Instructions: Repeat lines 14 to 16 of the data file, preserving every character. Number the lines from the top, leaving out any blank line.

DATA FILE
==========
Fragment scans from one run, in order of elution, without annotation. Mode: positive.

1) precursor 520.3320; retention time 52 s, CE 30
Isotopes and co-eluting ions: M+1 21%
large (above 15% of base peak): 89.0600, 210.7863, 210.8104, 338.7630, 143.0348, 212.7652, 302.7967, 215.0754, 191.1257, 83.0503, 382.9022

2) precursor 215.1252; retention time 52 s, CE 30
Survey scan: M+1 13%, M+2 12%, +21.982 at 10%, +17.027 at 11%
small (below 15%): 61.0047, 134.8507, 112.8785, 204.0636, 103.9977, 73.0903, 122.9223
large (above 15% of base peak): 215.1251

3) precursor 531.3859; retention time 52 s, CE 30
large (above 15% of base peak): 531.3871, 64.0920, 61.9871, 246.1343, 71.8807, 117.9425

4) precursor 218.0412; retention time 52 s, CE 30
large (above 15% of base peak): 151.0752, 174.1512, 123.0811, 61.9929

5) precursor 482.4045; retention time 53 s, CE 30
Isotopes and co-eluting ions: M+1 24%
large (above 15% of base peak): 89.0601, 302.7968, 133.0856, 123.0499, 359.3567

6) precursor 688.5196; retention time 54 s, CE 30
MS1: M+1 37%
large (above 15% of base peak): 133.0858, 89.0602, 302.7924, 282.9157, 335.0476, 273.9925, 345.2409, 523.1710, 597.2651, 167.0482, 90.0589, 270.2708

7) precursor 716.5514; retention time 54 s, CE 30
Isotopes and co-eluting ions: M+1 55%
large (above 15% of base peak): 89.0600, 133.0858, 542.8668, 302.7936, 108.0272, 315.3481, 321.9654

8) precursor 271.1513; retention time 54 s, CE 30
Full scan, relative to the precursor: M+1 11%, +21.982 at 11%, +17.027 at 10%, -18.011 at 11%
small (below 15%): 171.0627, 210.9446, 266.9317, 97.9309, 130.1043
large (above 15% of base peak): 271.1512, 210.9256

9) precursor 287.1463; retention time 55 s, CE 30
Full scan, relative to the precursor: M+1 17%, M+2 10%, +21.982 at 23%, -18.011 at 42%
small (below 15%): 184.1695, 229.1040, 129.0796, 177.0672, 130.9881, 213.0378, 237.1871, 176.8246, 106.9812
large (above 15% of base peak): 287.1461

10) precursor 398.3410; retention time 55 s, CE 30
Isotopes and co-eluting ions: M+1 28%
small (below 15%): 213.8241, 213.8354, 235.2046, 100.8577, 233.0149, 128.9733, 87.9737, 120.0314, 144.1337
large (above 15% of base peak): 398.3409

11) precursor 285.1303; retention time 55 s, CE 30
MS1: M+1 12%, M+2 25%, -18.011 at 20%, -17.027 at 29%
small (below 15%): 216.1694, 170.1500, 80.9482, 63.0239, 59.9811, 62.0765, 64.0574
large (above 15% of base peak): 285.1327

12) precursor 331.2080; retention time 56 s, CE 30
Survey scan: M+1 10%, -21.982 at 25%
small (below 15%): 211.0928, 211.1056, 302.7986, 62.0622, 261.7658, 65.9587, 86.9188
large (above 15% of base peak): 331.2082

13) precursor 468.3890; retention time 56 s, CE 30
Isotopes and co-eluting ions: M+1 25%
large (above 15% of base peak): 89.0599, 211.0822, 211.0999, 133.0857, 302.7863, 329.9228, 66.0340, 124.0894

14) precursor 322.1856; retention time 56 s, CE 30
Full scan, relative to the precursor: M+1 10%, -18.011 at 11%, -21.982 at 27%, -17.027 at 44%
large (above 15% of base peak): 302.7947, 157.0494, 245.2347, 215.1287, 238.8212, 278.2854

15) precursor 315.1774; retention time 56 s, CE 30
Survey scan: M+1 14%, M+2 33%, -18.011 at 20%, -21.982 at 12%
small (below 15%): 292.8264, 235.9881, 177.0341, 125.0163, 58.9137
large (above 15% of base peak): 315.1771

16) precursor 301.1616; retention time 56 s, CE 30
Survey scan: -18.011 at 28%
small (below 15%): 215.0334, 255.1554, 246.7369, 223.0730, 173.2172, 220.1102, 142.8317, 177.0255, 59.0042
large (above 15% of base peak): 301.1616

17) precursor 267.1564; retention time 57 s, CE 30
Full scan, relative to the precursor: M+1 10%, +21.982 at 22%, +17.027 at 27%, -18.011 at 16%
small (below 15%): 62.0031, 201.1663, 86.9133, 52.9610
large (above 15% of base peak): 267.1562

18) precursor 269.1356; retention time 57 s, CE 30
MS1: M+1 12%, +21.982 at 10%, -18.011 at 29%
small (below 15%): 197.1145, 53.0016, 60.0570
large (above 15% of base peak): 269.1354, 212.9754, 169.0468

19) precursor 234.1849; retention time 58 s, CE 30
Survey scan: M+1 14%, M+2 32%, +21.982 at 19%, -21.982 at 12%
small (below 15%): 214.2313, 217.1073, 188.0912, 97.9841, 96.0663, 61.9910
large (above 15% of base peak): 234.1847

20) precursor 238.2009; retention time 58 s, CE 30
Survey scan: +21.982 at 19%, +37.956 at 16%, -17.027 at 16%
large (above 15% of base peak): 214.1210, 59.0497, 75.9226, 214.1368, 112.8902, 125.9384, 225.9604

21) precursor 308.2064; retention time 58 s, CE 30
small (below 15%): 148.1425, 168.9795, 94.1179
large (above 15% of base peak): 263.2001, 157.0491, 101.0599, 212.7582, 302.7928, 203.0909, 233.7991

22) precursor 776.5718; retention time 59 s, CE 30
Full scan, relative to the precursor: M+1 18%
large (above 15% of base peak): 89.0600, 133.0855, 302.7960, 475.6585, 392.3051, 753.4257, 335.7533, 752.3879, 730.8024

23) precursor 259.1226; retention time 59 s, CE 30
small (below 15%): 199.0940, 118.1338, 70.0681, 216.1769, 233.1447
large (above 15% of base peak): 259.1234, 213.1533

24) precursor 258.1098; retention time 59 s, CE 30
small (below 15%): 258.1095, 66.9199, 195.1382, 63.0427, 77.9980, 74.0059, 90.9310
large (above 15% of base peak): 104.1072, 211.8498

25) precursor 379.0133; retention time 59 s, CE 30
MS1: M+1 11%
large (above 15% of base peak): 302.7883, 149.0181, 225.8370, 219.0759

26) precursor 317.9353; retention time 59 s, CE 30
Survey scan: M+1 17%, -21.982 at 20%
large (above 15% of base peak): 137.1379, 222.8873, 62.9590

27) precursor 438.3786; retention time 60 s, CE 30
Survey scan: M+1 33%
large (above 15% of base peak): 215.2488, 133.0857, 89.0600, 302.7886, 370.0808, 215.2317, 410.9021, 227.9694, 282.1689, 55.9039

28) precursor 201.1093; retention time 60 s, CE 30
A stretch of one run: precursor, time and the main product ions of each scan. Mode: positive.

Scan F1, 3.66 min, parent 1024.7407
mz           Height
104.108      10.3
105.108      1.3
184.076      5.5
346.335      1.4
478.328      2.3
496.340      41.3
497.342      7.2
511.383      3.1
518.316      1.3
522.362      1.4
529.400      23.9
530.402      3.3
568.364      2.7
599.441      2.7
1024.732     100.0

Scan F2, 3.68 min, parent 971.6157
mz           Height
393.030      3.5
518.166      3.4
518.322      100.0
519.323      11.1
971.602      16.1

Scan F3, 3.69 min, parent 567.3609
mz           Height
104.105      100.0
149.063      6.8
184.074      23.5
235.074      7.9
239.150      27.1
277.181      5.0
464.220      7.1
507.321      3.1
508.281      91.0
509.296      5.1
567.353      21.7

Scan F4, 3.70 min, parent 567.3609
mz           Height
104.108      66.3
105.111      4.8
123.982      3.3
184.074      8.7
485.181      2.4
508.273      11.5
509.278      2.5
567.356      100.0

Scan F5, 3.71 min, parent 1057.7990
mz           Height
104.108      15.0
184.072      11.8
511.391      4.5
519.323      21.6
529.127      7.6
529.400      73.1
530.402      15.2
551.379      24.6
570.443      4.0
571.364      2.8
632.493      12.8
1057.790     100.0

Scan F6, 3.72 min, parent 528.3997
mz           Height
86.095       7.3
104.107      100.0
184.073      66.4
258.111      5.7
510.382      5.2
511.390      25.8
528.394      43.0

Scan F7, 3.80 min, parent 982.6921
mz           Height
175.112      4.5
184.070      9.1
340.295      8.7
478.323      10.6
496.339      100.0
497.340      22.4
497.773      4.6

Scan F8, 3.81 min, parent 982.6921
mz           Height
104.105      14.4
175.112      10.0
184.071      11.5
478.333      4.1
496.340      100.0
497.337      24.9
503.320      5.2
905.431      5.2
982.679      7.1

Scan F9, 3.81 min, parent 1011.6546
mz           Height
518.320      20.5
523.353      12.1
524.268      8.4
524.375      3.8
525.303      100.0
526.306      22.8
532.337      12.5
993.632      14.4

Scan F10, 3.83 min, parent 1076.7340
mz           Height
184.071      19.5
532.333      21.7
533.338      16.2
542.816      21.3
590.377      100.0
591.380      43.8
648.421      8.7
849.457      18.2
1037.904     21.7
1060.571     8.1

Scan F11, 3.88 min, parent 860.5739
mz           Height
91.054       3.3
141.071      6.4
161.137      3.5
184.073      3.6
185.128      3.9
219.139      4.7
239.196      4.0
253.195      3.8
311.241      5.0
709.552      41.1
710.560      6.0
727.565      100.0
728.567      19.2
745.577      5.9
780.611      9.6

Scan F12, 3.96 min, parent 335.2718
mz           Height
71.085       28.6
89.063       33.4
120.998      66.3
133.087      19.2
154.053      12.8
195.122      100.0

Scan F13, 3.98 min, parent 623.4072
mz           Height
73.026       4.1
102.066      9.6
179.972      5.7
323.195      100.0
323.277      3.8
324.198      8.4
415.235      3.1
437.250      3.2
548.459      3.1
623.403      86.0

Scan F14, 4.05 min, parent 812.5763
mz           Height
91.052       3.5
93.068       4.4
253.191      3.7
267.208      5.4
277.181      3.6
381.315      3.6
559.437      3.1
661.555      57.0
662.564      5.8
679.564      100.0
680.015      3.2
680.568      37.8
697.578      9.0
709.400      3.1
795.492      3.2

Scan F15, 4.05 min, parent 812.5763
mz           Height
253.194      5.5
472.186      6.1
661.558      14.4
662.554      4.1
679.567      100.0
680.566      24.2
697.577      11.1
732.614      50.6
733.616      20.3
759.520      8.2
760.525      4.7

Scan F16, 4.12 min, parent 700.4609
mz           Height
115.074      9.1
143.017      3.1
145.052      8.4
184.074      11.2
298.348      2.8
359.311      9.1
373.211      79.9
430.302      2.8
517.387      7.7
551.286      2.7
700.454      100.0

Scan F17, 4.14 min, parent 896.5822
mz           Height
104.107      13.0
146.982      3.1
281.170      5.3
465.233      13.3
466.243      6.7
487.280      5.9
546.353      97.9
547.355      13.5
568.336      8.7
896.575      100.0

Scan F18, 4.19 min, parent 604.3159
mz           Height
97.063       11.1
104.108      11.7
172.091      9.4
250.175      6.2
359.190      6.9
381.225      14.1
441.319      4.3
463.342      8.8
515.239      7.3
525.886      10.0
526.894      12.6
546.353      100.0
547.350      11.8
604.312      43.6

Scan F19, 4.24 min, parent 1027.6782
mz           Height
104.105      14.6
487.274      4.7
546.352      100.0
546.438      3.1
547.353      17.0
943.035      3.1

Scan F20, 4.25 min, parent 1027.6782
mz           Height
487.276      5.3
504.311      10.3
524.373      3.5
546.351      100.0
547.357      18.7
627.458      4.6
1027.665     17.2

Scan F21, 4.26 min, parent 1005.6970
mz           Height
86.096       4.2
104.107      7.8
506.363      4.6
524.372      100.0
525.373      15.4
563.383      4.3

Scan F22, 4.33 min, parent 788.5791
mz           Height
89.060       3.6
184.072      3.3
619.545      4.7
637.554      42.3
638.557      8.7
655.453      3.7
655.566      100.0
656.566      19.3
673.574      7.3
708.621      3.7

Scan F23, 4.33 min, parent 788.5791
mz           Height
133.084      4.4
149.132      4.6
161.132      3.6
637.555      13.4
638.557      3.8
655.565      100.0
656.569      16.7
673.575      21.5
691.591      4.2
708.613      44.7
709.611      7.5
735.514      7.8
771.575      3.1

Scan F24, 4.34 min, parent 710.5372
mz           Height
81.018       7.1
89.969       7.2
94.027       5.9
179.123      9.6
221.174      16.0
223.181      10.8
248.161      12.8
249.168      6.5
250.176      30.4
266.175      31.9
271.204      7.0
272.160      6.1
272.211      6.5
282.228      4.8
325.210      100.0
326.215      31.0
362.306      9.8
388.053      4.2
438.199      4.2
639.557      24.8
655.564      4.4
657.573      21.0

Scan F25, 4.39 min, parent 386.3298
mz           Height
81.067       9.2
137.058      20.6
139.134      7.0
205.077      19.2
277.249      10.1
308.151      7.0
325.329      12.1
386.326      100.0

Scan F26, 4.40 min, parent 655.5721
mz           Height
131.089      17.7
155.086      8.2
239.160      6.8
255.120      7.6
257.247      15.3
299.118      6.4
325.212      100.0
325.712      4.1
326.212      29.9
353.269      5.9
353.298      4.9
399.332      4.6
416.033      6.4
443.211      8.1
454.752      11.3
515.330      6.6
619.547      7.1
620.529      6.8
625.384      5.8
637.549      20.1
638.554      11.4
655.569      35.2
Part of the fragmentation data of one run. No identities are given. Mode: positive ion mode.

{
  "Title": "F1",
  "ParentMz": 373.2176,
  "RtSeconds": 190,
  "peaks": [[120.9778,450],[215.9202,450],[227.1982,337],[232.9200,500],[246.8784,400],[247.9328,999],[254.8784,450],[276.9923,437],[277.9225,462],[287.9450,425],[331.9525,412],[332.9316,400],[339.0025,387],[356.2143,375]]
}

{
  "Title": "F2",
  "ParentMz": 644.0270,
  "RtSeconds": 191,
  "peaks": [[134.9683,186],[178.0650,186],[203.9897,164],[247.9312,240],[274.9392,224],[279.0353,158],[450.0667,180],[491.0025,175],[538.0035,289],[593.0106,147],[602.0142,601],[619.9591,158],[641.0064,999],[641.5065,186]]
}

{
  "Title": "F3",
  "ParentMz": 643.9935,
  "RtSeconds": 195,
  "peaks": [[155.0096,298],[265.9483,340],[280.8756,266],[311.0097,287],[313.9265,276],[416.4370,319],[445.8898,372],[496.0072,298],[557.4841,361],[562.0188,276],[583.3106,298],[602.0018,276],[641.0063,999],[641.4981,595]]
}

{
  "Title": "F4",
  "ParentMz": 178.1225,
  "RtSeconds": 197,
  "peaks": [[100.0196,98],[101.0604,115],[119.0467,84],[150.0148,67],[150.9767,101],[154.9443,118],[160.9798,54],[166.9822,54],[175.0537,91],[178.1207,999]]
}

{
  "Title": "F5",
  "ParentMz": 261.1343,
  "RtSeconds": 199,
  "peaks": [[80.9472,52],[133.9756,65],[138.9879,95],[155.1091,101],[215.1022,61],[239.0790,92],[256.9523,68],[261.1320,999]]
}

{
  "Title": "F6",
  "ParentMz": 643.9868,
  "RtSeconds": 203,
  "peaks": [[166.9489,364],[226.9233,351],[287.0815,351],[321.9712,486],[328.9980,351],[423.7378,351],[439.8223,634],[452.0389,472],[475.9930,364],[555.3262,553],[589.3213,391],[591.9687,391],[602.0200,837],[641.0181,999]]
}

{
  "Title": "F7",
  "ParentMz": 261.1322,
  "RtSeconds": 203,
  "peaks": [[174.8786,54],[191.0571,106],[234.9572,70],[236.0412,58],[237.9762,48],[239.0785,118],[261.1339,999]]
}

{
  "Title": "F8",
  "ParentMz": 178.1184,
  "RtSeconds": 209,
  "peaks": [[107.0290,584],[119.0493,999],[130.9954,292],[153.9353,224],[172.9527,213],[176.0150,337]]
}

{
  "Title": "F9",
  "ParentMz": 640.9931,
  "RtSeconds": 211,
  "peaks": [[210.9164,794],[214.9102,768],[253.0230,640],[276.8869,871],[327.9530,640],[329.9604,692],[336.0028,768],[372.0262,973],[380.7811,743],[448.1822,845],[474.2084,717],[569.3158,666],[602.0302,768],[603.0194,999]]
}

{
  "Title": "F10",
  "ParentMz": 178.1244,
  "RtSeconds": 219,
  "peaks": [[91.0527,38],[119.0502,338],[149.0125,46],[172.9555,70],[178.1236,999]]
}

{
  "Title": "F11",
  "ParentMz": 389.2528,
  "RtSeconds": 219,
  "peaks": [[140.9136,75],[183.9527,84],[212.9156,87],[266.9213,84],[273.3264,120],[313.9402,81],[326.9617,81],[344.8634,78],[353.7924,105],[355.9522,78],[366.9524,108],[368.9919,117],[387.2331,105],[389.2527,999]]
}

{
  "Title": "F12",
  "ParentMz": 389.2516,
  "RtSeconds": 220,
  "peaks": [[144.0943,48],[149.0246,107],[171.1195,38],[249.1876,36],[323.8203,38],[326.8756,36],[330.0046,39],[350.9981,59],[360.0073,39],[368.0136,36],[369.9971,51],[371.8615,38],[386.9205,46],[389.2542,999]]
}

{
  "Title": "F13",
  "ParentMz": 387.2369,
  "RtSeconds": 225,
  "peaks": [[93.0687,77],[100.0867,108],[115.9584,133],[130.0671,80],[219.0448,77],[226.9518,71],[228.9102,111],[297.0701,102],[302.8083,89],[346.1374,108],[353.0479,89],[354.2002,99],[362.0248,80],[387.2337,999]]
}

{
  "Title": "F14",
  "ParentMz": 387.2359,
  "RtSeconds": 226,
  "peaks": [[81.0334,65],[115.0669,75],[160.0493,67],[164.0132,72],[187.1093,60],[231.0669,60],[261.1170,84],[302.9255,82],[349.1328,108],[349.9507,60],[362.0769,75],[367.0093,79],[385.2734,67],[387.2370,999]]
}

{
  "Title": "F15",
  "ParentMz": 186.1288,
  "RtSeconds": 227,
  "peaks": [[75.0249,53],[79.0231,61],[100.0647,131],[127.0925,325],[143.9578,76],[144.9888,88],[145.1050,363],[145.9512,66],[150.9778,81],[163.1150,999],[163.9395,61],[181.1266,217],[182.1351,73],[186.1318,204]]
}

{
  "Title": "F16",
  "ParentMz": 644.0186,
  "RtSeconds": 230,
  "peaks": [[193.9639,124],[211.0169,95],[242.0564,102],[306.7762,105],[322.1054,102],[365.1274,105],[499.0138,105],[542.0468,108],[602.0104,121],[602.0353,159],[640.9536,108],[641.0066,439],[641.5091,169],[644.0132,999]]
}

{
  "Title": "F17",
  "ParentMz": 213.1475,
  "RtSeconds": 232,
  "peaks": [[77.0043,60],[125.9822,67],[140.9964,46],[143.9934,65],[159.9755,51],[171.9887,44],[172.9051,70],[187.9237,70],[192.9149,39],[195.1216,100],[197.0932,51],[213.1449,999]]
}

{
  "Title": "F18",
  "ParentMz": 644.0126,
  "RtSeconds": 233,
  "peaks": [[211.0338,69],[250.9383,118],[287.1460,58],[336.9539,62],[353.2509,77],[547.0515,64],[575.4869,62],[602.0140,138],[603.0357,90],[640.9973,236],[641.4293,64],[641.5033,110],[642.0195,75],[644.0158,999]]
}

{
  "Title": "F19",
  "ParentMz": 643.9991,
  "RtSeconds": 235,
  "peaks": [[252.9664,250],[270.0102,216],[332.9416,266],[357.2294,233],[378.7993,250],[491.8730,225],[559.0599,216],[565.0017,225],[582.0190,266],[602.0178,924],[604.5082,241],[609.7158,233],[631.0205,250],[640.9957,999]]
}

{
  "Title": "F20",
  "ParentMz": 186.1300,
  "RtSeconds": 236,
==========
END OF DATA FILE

Isotopes and co-eluting ions: M+1 24%
large (above 15% of base peak): 89.0601, 302.7968, 133.0856, 123.0499, 359.3567

6) precursor 688.5196; retention time 54 s, CE 30